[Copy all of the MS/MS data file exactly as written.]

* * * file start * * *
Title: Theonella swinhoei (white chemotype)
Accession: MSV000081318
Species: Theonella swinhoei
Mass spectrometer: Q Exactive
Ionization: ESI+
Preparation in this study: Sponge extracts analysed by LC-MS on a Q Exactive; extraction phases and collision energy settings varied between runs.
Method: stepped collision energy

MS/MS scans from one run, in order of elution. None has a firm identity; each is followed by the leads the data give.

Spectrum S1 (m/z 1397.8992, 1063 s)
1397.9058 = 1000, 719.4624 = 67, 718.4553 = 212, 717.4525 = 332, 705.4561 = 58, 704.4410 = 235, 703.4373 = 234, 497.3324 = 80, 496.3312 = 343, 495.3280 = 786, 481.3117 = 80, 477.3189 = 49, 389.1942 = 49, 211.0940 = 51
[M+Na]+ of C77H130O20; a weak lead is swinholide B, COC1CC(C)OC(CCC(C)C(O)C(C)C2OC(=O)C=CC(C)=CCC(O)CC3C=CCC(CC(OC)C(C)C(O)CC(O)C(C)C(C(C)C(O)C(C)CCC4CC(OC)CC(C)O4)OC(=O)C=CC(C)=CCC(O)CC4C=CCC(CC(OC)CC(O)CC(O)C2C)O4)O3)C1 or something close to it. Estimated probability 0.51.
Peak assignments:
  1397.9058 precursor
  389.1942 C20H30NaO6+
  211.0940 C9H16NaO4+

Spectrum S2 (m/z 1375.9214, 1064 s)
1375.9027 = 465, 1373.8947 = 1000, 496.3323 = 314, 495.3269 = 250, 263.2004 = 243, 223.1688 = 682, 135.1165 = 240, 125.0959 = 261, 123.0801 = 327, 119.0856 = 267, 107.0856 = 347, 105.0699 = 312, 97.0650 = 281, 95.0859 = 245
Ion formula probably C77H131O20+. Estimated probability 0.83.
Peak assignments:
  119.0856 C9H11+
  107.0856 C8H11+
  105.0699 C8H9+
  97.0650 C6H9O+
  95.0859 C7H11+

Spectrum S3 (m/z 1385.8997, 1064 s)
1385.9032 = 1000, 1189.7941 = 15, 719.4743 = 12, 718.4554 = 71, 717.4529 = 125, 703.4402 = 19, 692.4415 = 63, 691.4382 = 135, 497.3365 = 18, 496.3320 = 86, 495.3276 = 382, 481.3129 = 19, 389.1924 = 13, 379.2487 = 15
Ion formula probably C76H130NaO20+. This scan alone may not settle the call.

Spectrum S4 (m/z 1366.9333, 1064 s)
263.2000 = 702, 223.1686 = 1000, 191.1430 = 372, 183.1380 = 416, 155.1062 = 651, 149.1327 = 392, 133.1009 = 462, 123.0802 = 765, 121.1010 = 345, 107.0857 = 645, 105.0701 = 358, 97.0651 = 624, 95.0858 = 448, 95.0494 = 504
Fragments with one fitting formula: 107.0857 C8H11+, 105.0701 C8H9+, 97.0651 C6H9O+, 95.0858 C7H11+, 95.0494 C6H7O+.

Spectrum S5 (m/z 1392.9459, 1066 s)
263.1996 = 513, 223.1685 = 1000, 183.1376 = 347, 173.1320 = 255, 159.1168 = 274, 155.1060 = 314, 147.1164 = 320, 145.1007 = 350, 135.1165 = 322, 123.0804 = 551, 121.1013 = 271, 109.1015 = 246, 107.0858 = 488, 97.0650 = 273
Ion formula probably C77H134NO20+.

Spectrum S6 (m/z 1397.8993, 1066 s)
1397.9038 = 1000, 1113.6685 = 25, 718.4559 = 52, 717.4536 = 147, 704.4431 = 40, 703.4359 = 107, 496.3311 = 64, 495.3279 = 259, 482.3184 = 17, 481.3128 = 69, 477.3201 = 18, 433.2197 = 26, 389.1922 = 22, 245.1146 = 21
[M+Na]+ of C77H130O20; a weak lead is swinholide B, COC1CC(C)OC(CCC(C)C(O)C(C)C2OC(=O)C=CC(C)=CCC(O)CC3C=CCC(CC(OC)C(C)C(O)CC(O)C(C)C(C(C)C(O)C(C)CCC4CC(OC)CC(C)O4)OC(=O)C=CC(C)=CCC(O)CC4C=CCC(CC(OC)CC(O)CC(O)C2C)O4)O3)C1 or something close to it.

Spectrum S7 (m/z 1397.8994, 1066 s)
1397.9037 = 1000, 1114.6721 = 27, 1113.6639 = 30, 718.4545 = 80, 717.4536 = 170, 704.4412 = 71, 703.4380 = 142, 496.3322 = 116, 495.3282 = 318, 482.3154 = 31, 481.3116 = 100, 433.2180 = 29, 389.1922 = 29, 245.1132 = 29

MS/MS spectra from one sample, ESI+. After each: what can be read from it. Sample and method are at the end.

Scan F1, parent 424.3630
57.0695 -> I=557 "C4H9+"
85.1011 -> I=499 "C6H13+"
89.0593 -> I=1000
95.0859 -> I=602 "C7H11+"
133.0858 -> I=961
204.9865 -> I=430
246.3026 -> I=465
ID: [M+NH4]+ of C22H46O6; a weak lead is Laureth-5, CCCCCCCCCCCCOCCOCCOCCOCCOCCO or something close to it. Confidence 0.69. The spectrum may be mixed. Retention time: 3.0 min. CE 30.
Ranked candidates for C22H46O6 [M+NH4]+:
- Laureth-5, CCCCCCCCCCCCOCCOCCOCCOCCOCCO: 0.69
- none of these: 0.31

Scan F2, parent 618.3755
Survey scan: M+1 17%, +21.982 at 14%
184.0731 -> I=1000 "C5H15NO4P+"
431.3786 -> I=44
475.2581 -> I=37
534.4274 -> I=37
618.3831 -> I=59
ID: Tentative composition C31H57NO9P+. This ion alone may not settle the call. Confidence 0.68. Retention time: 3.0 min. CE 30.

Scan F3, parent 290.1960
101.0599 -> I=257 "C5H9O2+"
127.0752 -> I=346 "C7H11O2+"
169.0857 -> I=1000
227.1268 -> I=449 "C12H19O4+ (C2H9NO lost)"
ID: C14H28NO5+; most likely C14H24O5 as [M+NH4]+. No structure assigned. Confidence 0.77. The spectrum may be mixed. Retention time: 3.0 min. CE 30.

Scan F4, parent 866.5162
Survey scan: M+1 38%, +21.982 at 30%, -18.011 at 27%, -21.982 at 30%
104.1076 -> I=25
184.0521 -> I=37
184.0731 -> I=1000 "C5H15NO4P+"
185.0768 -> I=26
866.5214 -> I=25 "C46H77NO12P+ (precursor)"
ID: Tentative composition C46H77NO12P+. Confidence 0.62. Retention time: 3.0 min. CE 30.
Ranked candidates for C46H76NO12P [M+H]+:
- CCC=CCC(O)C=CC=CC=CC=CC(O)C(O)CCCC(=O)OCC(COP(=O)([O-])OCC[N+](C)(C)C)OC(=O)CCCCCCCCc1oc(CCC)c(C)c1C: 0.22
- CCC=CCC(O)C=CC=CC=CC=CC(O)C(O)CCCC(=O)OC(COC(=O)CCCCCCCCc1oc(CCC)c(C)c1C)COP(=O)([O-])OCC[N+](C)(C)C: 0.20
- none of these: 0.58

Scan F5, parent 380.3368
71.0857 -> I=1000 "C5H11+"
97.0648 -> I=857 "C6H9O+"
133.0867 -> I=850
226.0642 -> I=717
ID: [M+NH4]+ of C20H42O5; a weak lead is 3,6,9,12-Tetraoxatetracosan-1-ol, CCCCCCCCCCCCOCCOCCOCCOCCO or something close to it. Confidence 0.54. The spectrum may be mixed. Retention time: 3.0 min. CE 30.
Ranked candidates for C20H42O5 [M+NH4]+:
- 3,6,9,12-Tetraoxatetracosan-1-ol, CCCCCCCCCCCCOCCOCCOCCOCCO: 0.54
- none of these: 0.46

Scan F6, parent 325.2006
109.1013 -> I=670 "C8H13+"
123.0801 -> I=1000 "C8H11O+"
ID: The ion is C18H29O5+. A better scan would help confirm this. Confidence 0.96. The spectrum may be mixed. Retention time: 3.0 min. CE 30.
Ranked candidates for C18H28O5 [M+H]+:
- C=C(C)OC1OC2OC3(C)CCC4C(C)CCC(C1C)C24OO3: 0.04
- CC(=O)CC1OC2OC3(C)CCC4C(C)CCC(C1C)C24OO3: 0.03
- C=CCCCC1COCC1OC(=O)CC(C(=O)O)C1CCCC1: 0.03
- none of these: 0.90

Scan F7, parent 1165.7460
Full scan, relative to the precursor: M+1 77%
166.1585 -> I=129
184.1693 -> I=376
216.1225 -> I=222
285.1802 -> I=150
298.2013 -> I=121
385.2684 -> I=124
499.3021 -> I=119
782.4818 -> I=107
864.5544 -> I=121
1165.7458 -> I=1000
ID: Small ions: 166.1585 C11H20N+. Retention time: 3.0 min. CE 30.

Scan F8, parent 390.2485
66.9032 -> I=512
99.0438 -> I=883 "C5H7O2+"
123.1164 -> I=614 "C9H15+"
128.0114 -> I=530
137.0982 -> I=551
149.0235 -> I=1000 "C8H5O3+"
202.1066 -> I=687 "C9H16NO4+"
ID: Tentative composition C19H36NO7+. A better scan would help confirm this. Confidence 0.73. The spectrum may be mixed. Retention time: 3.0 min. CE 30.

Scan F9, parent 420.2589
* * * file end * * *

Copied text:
Title: Theonella swinhoei (white chemotype)
Accession: MSV000081318
Species: Theonella swinhoei
Mass spectrometer: Q Exactive
Ionization: ESI+
Preparation in this study: Sponge extracts analysed by LC-MS on a Q Exactive; extraction phases and collision energy settings varied between runs.
Method: stepped collision energy

MS/MS scans from one run, in order of elution. None has a firm identity; each is followed by the leads the data give.

Spectrum S1 (m/z 1397.8992, 1063 s)
1397.9058 = 1000, 719.4624 = 67, 718.4553 = 212, 717.4525 = 332, 705.4561 = 58, 704.4410 = 235, 703.4373 = 234, 497.3324 = 80, 496.3312 = 343, 495.3280 = 786, 481.3117 = 80, 477.3189 = 49, 389.1942 = 49, 211.0940 = 51
[M+Na]+ of C77H130O20; a weak lead is swinholide B, COC1CC(C)OC(CCC(C)C(O)C(C)C2OC(=O)C=CC(C)=CCC(O)CC3C=CCC(CC(OC)C(C)C(O)CC(O)C(C)C(C(C)C(O)C(C)CCC4CC(OC)CC(C)O4)OC(=O)C=CC(C)=CCC(O)CC4C=CCC(CC(OC)CC(O)CC(O)C2C)O4)O3)C1 or something close to it. Estimated probability 0.51.
Peak assignments:
  1397.9058 precursor
  389.1942 C20H30NaO6+
  211.0940 C9H16NaO4+

Spectrum S2 (m/z 1375.9214, 1064 s)
1375.9027 = 465, 1373.8947 = 1000, 496.3323 = 314, 495.3269 = 250, 263.2004 = 243, 223.1688 = 682, 135.1165 = 240, 125.0959 = 261, 123.0801 = 327, 119.0856 = 267, 107.0856 = 347, 105.0699 = 312, 97.0650 = 281, 95.0859 = 245
Ion formula probably C77H131O20+. Estimated probability 0.83.
Peak assignments:
  119.0856 C9H11+
  107.0856 C8H11+
  105.0699 C8H9+
  97.0650 C6H9O+
  95.0859 C7H11+

Spectrum S3 (m/z 1385.8997, 1064 s)
1385.9032 = 1000, 1189.7941 = 15, 719.4743 = 12, 718.4554 = 71, 717.4529 = 125, 703.4402 = 19, 692.4415 = 63, 691.4382 = 135, 497.3365 = 18, 496.3320 = 86, 495.3276 = 382, 481.3129 = 19, 389.1924 = 13, 379.2487 = 15
Ion formula probably C76H130NaO20+. This scan alone may not settle the call.

Spectrum S4 (m/z 1366.9333, 1064 s)
263.2000 = 702, 223.1686 = 1000, 191.1430 = 372, 183.1380 = 416, 155.1062 = 651, 149.1327 = 392, 133.1009 = 462, 123.0802 = 765, 121.1010 = 345, 107.0857 = 645, 105.0701 = 358, 97.0651 = 624, 95.0858 = 448, 95.0494 = 504
Fragments with one fitting formula: 107.0857 C8H11+, 105.0701 C8H9+, 97.0651 C6H9O+, 95.0858 C7H11+, 95.0494 C6H7O+.

Spectrum S5 (m/z 1392.9459, 1066 s)
263.1996 = 513, 223.1685 = 1000, 183.1376 = 347, 173.1320 = 255, 159.1168 = 274, 155.1060 = 314, 147.1164 = 320, 145.1007 = 350, 135.1165 = 322, 123.0804 = 551, 121.1013 = 271, 109.1015 = 246, 107.0858 = 488, 97.0650 = 273
Ion formula probably C77H134NO20+.

Spectrum S6 (m/z 1397.8993, 1066 s)
1397.9038 = 1000, 1113.6685 = 25, 718.4559 = 52, 717.4536 = 147, 704.4431 = 40, 703.4359 = 107, 496.3311 = 64, 495.3279 = 259, 482.3184 = 17, 481.3128 = 69, 477.3201 = 18, 433.2197 = 26, 389.1922 = 22, 245.1146 = 21
[M+Na]+ of C77H130O20; a weak lead is swinholide B, COC1CC(C)OC(CCC(C)C(O)C(C)C2OC(=O)C=CC(C)=CCC(O)CC3C=CCC(CC(OC)C(C)C(O)CC(O)C(C)C(C(C)C(O)C(C)CCC4CC(OC)CC(C)O4)OC(=O)C=CC(C)=CCC(O)CC4C=CCC(CC(OC)CC(O)CC(O)C2C)O4)O3)C1 or something close to it.

Spectrum S7 (m/z 1397.8994, 1066 s)
1397.9037 = 1000, 1114.6721 = 27, 1113.6639 = 30, 718.4545 = 80, 717.4536 = 170, 704.4412 = 71, 703.4380 = 142, 496.3322 = 116, 495.3282 = 318, 482.3154 = 31, 481.3116 = 100, 433.2180 = 29, 389.1922 = 29, 245.1132 = 29

MS/MS spectra from one sample, ESI+. After each: what can be read from it. Sample and method are at the end.

Scan F1, parent 424.3630
57.0695 -> I=557 "C4H9+"
85.1011 -> I=499 "C6H13+"
89.0593 -> I=1000
95.0859 -> I=602 "C7H11+"
133.0858 -> I=961
204.9865 -> I=430
246.3026 -> I=465
ID: [M+NH4]+ of C22H46O6; a weak lead is Laureth-5, CCCCCCCCCCCCOCCOCCOCCOCCOCCO or something close to it. Confidence 0.69. The spectrum may be mixed. Retention time: 3.0 min. CE 30.
Ranked candidates for C22H46O6 [M+NH4]+:
- Laureth-5, CCCCCCCCCCCCOCCOCCOCCOCCOCCO: 0.69
- none of these: 0.31

Scan F2, parent 618.3755
Survey scan: M+1 17%, +21.982 at 14%
184.0731 -> I=1000 "C5H15NO4P+"
431.3786 -> I=44
475.2581 -> I=37
534.4274 -> I=37
618.3831 -> I=59
ID: Tentative composition C31H57NO9P+. This ion alone may not settle the call. Confidence 0.68. Retention time: 3.0 min. CE 30.

Scan F3, parent 290.1960
101.0599 -> I=257 "C5H9O2+"
127.0752 -> I=346 "C7H11O2+"
169.0857 -> I=1000
227.1268 -> I=449 "C12H19O4+ (C2H9NO lost)"
ID: C14H28NO5+; most likely C14H24O5 as [M+NH4]+. No structure assigned. Confidence 0.77. The spectrum may be mixed. Retention time: 3.0 min. CE 30.

Scan F4, parent 866.5162
Survey scan: M+1 38%, +21.982 at 30%, -18.011 at 27%, -21.982 at 30%
104.1076 -> I=25
184.0521 -> I=37
184.0731 -> I=1000 "C5H15NO4P+"
185.0768 -> I=26
866.5214 -> I=25 "C46H77NO12P+ (precursor)"
ID: Tentative composition C46H77NO12P+. Confidence 0.62. Retention time: 3.0 min. CE 30.
Ranked candidates for C46H76NO12P [M+H]+:
- CCC=CCC(O)C=CC=CC=CC=CC(O)C(O)CCCC(=O)OCC(COP(=O)([O-])OCC[N+](C)(C)C)OC(=O)CCCCCCCCc1oc(CCC)c(C)c1C: 0.22
- CCC=CCC(O)C=CC=CC=CC=CC(O)C(O)CCCC(=O)OC(COC(=O)CCCCCCCCc1oc(CCC)c(C)c1C)COP(=O)([O-])OCC[N+](C)(C)C: 0.20
- none of these: 0.58

Scan F5, parent 380.3368
71.0857 -> I=1000 "C5H11+"
97.0648 -> I=857 "C6H9O+"
133.0867 -> I=850
226.0642 -> I=717
ID: [M+NH4]+ of C20H42O5; a weak lead is 3,6,9,12-Tetraoxatetracosan-1-ol, CCCCCCCCCCCCOCCOCCOCCOCCO or something close to it. Confidence 0.54. The spectrum may be mixed. Retention time: 3.0 min. CE 30.
Ranked candidates for C20H42O5 [M+NH4]+:
- 3,6,9,12-Tetraoxatetracosan-1-ol, CCCCCCCCCCCCOCCOCCOCCOCCO: 0.54
- none of these: 0.46

Scan F6, parent 325.2006
109.1013 -> I=670 "C8H13+"
123.0801 -> I=1000 "C8H11O+"
ID: The ion is C18H29O5+. A better scan would help confirm this. Confidence 0.96. The spectrum may be mixed. Retention time: 3.0 min. CE 30.
Ranked candidates for C18H28O5 [M+H]+:
- C=C(C)OC1OC2OC3(C)CCC4C(C)CCC(C1C)C24OO3: 0.04
- CC(=O)CC1OC2OC3(C)CCC4C(C)CCC(C1C)C24OO3: 0.03
- C=CCCCC1COCC1OC(=O)CC(C(=O)O)C1CCCC1: 0.03
- none of these: 0.90

Scan F7, parent 1165.7460
Full scan, relative to the precursor: M+1 77%
166.1585 -> I=129
184.1693 -> I=376
216.1225 -> I=222
285.1802 -> I=150
298.2013 -> I=121
385.2684 -> I=124
499.3021 -> I=119
782.4818 -> I=107
864.5544 -> I=121
1165.7458 -> I=1000
ID: Small ions: 166.1585 C11H20N+. Retention time: 3.0 min. CE 30.

Scan F8, parent 390.2485
66.9032 -> I=512
99.0438 -> I=883 "C5H7O2+"
123.1164 -> I=614 "C9H15+"
128.0114 -> I=530
137.0982 -> I=551
149.0235 -> I=1000 "C8H5O3+"
202.1066 -> I=687 "C9H16NO4+"
ID: Tentative composition C19H36NO7+. A better scan would help confirm this. Confidence 0.73. The spectrum may be mixed. Retention time: 3.0 min. CE 30.

Scan F9, parent 420.2589